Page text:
I’m not sure what this op actually means: without more info I can’t tell what dimension is collapsed here?
Even if you provide more info about how to reshape the domain, where is the no-op guarantee coming from here?

I think to drive the tradeoff, we need to have more inputs on the use-cases I think.
Linalg was built with other solutions (separate ops in general) instead of adding index-space transformations in the type itself, and it somehow makes sense to me intuitively: I rather compose ops than increasing the type system complexity, in my experience it leads to more scalable design.
That said you mention that your out-of-tree project relies on these list, can you provide more details in how would it look like for you to move to ops to model what you’re using these list for right now?

(also ping @bondhugula on this topic)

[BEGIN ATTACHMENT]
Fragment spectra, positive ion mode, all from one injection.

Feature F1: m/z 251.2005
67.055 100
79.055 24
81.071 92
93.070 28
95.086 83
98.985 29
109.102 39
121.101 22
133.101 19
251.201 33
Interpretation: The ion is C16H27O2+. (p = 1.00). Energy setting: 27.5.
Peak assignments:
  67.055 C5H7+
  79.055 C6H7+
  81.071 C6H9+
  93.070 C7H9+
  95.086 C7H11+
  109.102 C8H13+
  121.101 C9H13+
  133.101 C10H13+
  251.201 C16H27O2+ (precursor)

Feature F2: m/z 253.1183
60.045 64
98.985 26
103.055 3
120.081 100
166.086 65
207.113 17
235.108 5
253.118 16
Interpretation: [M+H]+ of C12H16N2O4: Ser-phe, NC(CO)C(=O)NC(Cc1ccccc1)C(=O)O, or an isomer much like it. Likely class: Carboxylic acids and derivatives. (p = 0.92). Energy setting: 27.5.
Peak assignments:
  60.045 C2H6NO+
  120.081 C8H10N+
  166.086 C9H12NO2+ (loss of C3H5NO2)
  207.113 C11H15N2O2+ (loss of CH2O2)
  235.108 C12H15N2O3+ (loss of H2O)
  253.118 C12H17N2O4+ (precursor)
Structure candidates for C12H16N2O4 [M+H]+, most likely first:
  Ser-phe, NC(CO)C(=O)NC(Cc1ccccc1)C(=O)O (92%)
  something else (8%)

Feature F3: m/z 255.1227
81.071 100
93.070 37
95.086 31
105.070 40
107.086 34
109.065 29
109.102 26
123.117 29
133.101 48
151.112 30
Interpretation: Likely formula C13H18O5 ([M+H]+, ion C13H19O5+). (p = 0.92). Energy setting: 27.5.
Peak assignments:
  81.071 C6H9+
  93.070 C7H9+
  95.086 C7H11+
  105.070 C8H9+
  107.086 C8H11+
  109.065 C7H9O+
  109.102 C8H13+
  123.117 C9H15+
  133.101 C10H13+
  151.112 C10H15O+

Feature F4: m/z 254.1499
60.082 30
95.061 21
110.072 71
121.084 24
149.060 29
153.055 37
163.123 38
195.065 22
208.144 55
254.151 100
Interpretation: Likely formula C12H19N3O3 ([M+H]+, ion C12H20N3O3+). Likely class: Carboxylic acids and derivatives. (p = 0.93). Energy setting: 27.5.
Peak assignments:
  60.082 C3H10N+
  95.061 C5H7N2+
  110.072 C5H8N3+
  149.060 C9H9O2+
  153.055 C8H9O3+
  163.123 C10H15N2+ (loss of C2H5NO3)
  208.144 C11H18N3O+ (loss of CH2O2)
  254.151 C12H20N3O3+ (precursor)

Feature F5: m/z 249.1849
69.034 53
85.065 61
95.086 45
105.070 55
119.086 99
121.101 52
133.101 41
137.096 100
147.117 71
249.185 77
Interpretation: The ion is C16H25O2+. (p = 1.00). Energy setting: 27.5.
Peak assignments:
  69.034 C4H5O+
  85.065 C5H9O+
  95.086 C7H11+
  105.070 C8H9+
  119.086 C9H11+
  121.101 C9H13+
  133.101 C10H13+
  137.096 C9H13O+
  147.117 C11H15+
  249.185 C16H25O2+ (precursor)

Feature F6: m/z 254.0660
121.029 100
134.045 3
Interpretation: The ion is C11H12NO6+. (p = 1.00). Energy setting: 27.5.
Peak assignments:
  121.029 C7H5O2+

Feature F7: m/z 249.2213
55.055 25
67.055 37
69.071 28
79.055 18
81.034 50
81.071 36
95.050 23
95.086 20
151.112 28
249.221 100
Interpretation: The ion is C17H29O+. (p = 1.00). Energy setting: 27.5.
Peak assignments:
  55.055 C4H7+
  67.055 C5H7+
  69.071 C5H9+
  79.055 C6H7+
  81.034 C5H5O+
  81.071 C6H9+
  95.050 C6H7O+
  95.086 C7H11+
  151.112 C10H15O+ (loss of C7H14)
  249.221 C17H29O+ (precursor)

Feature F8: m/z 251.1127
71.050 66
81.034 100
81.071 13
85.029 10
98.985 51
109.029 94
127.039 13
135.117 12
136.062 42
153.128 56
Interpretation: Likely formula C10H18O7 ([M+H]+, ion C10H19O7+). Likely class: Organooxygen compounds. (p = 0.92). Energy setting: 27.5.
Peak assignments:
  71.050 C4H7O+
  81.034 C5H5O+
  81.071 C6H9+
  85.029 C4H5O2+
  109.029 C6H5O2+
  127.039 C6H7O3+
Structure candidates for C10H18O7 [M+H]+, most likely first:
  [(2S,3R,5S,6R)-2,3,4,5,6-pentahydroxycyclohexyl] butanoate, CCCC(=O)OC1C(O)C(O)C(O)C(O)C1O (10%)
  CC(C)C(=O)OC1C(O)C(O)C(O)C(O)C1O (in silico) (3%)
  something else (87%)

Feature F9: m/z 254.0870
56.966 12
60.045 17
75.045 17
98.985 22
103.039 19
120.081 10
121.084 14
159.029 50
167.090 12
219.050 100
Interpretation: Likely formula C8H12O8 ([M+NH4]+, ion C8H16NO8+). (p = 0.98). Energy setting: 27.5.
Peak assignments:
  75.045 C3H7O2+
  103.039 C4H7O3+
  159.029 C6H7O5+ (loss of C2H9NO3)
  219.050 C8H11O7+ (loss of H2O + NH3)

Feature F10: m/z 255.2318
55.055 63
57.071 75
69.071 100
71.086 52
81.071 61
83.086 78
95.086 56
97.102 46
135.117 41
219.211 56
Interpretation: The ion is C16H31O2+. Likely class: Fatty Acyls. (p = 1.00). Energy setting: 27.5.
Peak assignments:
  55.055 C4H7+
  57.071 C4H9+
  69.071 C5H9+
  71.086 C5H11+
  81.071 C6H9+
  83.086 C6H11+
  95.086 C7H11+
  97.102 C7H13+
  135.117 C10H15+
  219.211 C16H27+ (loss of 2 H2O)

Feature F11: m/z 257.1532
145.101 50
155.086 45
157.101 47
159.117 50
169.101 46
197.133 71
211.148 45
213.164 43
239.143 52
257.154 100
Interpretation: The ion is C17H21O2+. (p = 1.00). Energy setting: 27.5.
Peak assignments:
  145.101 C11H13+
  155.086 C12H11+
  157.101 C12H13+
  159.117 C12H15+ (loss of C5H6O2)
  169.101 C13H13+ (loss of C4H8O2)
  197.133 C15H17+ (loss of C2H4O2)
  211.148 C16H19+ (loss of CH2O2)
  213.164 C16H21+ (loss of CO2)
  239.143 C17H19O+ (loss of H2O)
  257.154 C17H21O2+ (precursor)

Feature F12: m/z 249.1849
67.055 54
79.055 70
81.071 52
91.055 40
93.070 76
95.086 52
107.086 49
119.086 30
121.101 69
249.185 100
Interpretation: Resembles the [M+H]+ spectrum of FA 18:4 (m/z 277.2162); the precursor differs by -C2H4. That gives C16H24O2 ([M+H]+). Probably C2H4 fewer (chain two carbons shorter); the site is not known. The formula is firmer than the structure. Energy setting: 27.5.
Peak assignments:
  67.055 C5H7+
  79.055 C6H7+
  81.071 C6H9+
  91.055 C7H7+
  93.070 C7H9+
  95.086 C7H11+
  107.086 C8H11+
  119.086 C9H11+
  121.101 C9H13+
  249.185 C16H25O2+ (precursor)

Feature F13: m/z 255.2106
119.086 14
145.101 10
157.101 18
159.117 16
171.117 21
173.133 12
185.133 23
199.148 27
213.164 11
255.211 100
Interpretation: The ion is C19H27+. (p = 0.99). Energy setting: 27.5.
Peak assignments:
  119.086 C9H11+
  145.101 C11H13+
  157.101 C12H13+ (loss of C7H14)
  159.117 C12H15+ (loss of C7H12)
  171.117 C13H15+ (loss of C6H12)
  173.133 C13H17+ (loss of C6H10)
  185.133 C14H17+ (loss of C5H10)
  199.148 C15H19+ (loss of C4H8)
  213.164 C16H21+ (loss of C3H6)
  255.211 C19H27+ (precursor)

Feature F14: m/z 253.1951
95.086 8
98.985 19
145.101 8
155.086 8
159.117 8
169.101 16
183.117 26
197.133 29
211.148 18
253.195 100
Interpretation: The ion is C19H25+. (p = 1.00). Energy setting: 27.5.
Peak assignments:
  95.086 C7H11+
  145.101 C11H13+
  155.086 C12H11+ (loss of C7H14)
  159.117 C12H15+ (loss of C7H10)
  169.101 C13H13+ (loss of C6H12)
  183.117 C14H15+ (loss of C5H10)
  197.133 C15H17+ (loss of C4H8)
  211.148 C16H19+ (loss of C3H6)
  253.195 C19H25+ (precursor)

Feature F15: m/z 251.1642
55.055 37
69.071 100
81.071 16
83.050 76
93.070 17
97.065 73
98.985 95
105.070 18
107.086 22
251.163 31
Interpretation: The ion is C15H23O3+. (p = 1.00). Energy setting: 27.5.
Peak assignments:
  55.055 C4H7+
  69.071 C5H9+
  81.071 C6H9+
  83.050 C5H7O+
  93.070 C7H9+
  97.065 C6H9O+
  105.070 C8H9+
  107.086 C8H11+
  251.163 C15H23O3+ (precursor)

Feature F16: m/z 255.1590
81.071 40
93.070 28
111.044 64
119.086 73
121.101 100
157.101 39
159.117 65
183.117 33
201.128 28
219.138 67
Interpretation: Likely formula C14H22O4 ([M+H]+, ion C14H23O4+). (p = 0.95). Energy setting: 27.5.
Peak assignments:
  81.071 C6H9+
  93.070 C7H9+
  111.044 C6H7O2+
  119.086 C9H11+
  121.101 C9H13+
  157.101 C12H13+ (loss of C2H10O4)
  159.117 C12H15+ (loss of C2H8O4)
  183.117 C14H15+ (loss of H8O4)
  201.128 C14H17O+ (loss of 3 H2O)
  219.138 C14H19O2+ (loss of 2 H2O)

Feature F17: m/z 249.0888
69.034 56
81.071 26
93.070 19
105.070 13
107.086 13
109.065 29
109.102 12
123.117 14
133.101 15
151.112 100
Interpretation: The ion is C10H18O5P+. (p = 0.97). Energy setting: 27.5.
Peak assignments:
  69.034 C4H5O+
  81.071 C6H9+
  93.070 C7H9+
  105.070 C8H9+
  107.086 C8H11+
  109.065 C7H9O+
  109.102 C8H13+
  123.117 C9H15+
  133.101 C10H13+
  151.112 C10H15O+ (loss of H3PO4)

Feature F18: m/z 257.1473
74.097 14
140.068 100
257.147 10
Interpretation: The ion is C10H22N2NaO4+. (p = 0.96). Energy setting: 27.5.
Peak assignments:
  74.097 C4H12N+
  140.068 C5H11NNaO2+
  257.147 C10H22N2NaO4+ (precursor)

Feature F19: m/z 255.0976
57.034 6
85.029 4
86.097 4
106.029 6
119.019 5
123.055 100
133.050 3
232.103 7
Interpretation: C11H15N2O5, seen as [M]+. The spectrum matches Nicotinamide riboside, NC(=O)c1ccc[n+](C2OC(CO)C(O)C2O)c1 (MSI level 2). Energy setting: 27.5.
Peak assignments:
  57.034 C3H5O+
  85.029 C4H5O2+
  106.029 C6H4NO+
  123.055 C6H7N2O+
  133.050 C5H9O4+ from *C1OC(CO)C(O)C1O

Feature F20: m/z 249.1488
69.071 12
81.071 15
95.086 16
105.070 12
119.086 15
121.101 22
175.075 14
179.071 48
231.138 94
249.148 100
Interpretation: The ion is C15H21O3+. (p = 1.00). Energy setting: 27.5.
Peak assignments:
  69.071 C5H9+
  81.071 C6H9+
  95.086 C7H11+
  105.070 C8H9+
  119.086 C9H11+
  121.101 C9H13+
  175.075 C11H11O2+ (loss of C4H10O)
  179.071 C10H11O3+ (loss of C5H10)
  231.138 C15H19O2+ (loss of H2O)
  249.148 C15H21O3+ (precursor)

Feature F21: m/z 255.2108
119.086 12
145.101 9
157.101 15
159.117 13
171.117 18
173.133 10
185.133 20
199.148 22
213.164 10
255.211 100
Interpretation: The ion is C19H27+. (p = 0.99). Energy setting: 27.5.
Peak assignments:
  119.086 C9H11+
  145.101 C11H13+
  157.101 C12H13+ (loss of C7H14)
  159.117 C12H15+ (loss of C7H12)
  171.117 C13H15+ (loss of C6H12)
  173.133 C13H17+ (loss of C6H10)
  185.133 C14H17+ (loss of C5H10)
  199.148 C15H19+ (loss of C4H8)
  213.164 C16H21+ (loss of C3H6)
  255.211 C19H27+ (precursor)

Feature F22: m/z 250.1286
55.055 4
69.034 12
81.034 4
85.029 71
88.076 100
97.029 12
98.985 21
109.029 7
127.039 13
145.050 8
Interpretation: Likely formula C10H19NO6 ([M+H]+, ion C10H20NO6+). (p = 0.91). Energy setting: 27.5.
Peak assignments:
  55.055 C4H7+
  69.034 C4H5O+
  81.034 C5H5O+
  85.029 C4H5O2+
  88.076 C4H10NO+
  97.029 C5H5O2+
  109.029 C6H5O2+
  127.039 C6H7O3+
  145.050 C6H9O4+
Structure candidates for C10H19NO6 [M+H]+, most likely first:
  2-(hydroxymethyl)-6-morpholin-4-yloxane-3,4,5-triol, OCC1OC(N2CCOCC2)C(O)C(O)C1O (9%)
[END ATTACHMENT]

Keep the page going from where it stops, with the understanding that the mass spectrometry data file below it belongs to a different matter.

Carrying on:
I think you are mixing up two things here: the issue of “single affine map vs list of affine maps” and “type system vs explicit ops”. On the first one, one can always compose multiple affine maps into a single affine map. So a single affine map should be sufficient - to be in a canonical form. I might be forgetting something here, but the decision to use multiple affine maps was motivated by the thinking that it was beneficial to keep these maps separate for “some time” in the pipeline if needed and as needed – since composition would perhaps lead to a loss of information. @vinograd47 for your use case, wouldn’t it work if you just always kept a single composed affine map? The code base already has the necessary utilities to do that. I think this is the key part to understand since the upstream really doesn’t have a use case yet for a list of affine maps.